Major Pettigrew’s Last Stand, author Helen Simonson’s wry, perceptive debut novel about love, the British class system, and family obligations, genially unfolds amid a quaint, leafy English village, tweedy and provincial as any Miss Marple mystery, drafty vicarage and all. Edgecombe St. Mary is home to retired widower Major Ernest Pettigrew, a courtly, roguish martinet whose predictable daily order cracks when he loses his heart to Mrs. Ali, a genteel local Pakistani shopkeeper with “crisp enunciation”, who shares both his devotion to Kipling and the loss of a cherished spouse.
As narrated by Peter Altschuler, 68-year-old Major Pettigrew is a snippy educated snob with a posh accent and sentimental streak. Altschuler inhabits the Major as a man who telegraphs disappointment in Roger, his drippy banker son, through throat-clearings and stutters. But it’s his reading of complicated Mrs. Ali that truly elevates this book. Altschuler articulates her quiet, ruminating spirit and cautious nature by slowing down his own conversational flow. There is deliberateness and intimacy to Mrs. Ali reflected in her low, melodious speech and tinkling laughter. Her insecurities and droll humor sand down the Major’s prickliness and humanize his peevishness. Mrs. Ali, it turns out, is as funny and flawed as the rest of us.
Major Pettigrew’s Last Stand is wistful and rolling, only gradually revealing the origins of blemishes in one’s family life. Roger’s social climbing, hinted at by Altschuler through his slick use of his father, gives way to a more nuanced explanation of the son’s ambition. And when the Major compares Mrs. Ali to other village dames, noting that she’s “a butterfly to their scuffle of pigeons”, you get the sense that Major Pettigrew, crusty, old soul, is meant to bust out flowery paeans to Mrs. Ali, off-key, certainly, but authentic, nonetheless. Nita Rao
You are about to travel to Edgecombe St. Mary, a small village in the English countryside filled with rolling hills, thatched cottages, and a cast of characters both hilariously original and as familiar as the members of your own family. Among them is Major Ernest Pettigrew (retired), the unlikely hero of Helen Simonson's wondrous debut. Wry, courtly, opinionated, and completely endearing, Major Pettigrew is one of the most indelible characters in contemporary fiction, and from the very first page of this remarkable novel he will steal your heart.
The Major leads a quiet life valuing the proper things that Englishmen have lived by for generations: honor, duty, decorum, and a properly brewed cup of tea. But then his brother's death sparks an unexpected friendship with Mrs. Jasmina Ali, the Pakistani shopkeeper from the village. Drawn together by their shared love of literature and the loss of their respective spouses, the Major and Mrs. Ali soon find their friendship blossoming into something more. But village society insists on embracing him as the quintessential local and her as the permanent foreigner. Can their relationship survive the risks one takes when pursuing happiness in the face of culture and tradition?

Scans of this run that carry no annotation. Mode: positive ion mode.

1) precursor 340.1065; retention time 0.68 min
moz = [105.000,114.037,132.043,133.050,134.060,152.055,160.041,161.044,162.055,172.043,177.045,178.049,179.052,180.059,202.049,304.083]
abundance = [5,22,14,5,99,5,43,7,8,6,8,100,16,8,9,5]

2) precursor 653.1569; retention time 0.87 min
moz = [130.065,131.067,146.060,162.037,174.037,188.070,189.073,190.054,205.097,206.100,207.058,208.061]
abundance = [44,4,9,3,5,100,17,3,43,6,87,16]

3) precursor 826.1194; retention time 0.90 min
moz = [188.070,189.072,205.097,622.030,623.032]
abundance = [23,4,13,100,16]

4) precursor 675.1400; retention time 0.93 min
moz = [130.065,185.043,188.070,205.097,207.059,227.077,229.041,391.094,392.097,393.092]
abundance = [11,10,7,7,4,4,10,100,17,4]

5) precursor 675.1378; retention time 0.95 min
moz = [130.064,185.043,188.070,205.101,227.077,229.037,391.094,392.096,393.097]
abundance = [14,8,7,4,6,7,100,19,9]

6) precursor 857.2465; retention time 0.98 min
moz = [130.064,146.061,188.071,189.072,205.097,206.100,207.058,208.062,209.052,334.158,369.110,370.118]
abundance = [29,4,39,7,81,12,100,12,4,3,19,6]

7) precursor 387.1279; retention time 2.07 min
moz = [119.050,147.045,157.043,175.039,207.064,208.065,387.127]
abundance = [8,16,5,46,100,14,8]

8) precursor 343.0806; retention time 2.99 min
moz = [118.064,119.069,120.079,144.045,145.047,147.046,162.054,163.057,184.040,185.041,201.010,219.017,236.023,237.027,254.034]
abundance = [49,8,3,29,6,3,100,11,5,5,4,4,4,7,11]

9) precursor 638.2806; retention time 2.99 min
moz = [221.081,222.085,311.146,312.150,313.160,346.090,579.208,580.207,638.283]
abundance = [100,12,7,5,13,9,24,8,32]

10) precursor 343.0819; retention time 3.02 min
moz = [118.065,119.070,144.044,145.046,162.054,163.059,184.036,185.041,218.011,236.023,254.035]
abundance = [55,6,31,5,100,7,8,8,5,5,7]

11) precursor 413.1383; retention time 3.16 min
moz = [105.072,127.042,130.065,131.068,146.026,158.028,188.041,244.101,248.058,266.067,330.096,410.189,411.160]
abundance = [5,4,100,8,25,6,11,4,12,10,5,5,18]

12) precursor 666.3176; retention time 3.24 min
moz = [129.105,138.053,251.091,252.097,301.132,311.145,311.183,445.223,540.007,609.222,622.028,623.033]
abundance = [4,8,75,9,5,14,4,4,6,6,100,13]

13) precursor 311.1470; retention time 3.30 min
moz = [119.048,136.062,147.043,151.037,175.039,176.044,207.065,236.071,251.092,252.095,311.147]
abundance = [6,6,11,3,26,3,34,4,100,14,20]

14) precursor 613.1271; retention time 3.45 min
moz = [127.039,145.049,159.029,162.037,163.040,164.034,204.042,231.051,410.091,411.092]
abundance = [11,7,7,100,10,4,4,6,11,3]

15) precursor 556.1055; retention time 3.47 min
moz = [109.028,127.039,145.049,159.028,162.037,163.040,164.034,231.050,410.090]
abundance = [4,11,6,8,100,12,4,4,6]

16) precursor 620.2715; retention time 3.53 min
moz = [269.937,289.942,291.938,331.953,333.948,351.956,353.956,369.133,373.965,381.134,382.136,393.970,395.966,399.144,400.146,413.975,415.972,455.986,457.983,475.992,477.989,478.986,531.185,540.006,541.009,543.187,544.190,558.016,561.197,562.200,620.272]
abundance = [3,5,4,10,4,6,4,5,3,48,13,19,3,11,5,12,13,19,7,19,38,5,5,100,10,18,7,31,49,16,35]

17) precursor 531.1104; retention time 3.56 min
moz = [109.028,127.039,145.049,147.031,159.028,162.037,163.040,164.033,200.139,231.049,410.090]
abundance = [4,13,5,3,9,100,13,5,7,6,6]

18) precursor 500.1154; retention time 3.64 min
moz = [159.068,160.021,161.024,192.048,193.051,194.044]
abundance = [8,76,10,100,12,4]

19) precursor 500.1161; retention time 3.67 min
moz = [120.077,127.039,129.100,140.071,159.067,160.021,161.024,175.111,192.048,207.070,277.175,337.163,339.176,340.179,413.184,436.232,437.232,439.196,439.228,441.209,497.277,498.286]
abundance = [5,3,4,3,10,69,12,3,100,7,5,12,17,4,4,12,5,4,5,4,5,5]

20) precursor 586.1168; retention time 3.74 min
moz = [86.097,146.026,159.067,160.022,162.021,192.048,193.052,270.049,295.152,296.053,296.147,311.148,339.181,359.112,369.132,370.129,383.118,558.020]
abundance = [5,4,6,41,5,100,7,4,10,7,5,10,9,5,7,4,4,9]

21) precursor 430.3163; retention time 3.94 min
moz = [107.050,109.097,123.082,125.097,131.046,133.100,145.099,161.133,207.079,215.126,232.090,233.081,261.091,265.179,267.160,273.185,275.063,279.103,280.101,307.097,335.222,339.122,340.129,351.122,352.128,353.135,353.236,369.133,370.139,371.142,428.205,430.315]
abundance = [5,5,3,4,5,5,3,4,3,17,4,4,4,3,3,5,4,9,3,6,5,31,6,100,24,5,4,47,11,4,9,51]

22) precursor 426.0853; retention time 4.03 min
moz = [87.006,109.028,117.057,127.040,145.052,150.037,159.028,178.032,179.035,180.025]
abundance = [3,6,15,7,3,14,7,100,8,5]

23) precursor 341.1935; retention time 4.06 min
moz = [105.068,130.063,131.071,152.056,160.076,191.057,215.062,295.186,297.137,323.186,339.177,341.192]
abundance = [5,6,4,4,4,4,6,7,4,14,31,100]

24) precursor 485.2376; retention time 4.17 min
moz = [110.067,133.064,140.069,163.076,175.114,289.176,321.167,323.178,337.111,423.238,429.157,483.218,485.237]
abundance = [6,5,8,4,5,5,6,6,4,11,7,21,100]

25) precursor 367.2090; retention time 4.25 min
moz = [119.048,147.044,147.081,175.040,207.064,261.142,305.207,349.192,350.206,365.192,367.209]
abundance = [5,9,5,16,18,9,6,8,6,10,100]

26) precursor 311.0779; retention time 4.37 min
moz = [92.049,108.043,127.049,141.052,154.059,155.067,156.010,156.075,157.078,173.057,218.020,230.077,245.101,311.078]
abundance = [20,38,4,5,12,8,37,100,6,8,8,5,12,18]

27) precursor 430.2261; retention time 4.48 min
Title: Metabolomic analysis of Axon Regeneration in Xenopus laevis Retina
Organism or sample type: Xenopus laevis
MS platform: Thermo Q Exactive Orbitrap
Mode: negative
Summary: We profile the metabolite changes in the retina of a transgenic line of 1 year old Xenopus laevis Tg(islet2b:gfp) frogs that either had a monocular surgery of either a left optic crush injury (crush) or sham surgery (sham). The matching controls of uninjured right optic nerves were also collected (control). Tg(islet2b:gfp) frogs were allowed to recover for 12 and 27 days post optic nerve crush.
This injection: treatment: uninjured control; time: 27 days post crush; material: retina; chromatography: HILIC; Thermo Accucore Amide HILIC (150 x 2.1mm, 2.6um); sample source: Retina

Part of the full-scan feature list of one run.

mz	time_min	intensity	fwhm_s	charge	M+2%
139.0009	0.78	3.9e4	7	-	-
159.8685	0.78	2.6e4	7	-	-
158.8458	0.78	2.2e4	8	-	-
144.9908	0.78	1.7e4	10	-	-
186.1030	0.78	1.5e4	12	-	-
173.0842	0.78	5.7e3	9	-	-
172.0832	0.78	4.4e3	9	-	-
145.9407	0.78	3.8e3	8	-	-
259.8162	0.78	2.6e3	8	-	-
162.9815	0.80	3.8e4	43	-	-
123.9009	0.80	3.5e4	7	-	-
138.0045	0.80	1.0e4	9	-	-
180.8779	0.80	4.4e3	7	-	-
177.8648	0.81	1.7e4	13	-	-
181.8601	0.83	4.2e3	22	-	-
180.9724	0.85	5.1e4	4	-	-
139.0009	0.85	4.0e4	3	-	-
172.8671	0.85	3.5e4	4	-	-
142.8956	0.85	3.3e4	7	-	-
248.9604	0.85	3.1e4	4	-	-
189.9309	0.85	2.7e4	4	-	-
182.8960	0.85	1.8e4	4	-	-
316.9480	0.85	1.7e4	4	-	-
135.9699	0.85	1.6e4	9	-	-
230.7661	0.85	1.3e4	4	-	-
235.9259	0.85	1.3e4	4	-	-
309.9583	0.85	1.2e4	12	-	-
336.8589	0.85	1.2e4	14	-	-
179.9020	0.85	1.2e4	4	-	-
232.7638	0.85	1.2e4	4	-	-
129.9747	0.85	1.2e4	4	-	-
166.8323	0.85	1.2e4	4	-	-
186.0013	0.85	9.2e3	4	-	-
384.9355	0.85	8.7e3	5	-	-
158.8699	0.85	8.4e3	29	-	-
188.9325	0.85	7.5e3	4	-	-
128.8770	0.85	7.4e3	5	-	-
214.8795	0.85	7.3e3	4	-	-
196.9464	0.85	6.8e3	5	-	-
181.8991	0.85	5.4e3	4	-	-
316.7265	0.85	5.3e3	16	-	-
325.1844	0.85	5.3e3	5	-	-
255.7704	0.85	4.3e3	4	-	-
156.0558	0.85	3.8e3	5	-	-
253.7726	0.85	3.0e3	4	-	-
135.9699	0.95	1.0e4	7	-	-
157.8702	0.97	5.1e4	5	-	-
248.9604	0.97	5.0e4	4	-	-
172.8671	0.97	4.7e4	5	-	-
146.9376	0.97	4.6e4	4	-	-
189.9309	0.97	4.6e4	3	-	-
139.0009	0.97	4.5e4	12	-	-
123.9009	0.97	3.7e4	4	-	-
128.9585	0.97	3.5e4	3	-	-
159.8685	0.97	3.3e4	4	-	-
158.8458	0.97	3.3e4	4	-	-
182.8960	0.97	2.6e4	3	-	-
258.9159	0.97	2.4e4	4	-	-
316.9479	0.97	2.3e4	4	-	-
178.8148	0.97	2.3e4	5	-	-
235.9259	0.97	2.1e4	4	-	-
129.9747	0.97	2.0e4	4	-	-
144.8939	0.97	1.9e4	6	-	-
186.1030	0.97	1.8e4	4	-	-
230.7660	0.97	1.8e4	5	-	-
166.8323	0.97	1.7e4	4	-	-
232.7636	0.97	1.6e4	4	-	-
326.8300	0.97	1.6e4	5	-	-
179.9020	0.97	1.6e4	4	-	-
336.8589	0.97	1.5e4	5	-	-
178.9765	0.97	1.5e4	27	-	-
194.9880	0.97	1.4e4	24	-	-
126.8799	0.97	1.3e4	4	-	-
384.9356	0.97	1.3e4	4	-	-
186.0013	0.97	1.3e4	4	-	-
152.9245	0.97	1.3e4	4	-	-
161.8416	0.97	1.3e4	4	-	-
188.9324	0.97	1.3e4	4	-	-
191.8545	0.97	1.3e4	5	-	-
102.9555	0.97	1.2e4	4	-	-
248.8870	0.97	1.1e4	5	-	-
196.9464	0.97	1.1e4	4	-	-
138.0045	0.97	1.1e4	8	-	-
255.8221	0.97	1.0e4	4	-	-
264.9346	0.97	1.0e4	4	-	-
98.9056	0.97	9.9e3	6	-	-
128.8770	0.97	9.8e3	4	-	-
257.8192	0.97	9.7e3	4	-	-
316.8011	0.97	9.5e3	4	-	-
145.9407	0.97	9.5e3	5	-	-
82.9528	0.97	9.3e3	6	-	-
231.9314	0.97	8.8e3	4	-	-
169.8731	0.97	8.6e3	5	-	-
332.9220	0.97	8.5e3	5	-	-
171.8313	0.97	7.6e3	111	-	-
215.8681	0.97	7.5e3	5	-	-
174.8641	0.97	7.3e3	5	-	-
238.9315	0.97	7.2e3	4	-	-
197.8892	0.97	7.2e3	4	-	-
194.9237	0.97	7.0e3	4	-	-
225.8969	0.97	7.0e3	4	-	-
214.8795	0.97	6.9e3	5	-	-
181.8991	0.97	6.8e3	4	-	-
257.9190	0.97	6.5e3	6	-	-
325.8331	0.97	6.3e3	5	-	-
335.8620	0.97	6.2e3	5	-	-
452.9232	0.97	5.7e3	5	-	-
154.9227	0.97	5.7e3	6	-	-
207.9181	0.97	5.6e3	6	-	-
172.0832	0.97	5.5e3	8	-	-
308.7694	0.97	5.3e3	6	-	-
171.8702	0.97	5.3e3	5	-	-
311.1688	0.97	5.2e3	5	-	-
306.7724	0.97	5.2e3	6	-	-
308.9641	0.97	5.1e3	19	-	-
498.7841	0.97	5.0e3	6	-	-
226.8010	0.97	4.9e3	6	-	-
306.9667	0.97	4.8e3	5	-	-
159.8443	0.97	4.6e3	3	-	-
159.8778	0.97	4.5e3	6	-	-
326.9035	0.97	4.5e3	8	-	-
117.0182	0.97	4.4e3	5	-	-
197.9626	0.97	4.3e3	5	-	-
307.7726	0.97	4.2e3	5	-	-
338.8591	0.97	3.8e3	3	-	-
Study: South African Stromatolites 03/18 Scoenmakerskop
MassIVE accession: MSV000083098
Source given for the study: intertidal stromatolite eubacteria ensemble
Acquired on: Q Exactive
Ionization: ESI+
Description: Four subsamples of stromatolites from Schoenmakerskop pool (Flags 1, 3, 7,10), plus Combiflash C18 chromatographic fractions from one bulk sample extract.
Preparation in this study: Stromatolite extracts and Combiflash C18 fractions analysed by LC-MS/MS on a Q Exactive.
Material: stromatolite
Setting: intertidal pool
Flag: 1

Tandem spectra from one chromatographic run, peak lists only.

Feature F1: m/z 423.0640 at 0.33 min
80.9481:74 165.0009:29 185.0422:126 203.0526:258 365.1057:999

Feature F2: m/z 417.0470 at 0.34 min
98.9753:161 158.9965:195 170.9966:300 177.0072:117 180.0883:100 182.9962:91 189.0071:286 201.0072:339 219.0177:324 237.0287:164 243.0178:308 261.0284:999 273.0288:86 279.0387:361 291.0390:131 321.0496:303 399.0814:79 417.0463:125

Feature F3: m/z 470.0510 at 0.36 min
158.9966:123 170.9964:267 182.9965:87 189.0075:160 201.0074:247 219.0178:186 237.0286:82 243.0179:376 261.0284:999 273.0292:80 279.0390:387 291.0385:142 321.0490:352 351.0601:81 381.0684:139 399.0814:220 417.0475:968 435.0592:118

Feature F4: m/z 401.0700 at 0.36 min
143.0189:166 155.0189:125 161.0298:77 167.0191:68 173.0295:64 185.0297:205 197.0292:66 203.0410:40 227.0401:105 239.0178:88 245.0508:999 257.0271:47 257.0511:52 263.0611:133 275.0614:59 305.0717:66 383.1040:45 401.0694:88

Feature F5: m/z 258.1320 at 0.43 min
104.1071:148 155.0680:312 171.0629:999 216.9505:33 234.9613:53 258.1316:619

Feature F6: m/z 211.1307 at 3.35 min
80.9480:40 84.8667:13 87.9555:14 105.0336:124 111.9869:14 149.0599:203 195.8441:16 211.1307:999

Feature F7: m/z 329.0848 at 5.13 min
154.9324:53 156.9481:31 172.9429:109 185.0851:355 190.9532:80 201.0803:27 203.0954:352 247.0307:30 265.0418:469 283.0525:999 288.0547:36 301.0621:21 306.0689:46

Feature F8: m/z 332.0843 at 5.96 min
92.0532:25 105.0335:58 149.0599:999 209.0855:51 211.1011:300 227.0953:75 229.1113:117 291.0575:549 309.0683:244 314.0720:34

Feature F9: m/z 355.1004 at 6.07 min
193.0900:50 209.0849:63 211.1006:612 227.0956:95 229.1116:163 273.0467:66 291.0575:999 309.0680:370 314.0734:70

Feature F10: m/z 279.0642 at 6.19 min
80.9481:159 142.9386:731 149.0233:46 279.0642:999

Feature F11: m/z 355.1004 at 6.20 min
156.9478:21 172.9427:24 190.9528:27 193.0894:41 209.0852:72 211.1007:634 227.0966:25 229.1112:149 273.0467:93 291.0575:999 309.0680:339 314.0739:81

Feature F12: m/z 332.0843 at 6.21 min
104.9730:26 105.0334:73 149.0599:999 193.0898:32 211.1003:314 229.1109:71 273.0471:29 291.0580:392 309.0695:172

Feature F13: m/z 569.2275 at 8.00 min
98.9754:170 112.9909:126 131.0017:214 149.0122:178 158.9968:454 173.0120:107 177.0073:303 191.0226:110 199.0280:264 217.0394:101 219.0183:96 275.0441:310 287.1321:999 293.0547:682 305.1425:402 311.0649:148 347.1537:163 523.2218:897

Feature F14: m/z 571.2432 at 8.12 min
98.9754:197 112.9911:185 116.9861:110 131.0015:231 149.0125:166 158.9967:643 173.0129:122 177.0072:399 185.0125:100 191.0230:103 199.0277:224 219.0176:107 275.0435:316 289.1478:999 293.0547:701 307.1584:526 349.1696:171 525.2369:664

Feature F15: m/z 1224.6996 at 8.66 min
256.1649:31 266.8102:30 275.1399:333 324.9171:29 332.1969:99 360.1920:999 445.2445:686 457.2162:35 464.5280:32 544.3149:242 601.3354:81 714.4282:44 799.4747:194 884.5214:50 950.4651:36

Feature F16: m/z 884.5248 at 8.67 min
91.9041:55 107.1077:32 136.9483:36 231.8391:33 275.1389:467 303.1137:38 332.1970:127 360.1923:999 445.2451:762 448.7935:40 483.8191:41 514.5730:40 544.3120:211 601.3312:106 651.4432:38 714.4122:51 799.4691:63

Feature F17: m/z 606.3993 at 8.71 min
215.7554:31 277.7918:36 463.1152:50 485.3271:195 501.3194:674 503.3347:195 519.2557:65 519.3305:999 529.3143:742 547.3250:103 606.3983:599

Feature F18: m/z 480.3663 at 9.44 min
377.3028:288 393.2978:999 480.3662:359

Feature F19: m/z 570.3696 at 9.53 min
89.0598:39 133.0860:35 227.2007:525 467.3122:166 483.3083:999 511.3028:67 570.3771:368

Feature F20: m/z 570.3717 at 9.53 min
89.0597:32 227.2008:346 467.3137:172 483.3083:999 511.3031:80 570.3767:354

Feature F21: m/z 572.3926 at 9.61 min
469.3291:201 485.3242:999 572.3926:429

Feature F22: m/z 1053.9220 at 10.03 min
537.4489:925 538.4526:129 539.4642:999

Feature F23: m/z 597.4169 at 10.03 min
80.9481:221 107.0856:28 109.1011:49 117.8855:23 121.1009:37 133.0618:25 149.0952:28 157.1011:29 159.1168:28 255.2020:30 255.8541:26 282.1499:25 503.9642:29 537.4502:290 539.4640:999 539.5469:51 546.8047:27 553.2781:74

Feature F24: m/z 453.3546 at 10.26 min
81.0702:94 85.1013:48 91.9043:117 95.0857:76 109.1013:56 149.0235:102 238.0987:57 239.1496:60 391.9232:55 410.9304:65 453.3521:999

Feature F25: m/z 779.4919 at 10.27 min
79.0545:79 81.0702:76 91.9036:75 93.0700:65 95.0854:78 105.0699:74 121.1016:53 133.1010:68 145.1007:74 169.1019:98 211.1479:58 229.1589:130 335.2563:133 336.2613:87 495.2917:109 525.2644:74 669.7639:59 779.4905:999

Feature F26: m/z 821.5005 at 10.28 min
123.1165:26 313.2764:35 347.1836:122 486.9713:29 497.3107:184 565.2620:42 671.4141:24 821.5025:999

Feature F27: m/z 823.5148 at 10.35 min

©2010 Helen Simonson (P)2010 Random House
The author has crafted a slow, elegant waltz across cultures, generations and a changing Britain. Superbly told, with a keen sense for whimsy and dry British humor. The book is a delight.
I wasn't sure about purchasing this audiobook as listening to a book is a major investment in time and some books don't translate well to being read aloud. However I did enjoy Major Pettigrew's individuality which was constantly at war with his stuffiness and ideas of what is right and proper. Although not a genre I normally read, Major Pettigrew's Last Stand was poignant, funny and altogether human. I recommend it.
It is unusual to find such a well-written and thoroughly enjoyable read among today's "bestsellers." I found myself sitting in an idle car and listening to this book long after arriving at my destination simply because I didn't want to say good-bye to my new friends: the Major, Mrs. Ali, and even Roger. The narrator captured the nuances of the characters with a pleasant inflection and accent. Both author and narrator are to be commended for a job well done.
This is a book for anyone who wants a gentle listening experience. While there is a plot to the story of course, it does not hit you over the head, but rather meanders its way through the tale, building up to a few wonderfully choice scenes. The narration is excellent too. I thoroughly enjoyed this audiotape and wish there were more novels like it.
Great writing. Humorous, yet thought provoking. Sort of Mitford-like for those who enoyed those richly develped characters. We need more from Ms. Simonton.
A nice slow paced story that captured my attention. Was the conflict between the generations or between the cultures? In the end it didn't matter because it was a good story to listen to and enjoy.
It was a slow start but I just didn't want it to end. It was funny and touching and Major Pettigrew is so very human and the story so very true. All the characters were wonderful and full. Peter Altschuler was wonderful. He told the story, he didn't just read the book . I just loved it!
I still miss visiting with the Major. The narration is perfect to put you into the Major's head and his world, as we come to terms with the changes he goes through. This is a great book that will change your opinion of a traffic jam from something that you dread to something to which you look forward.
I can't say enough about Peter Altschuler's narration of this fun, quirky and sweet book. His interpretation of each character is distinct and loveable. Absolutely wonderful both in content and narration!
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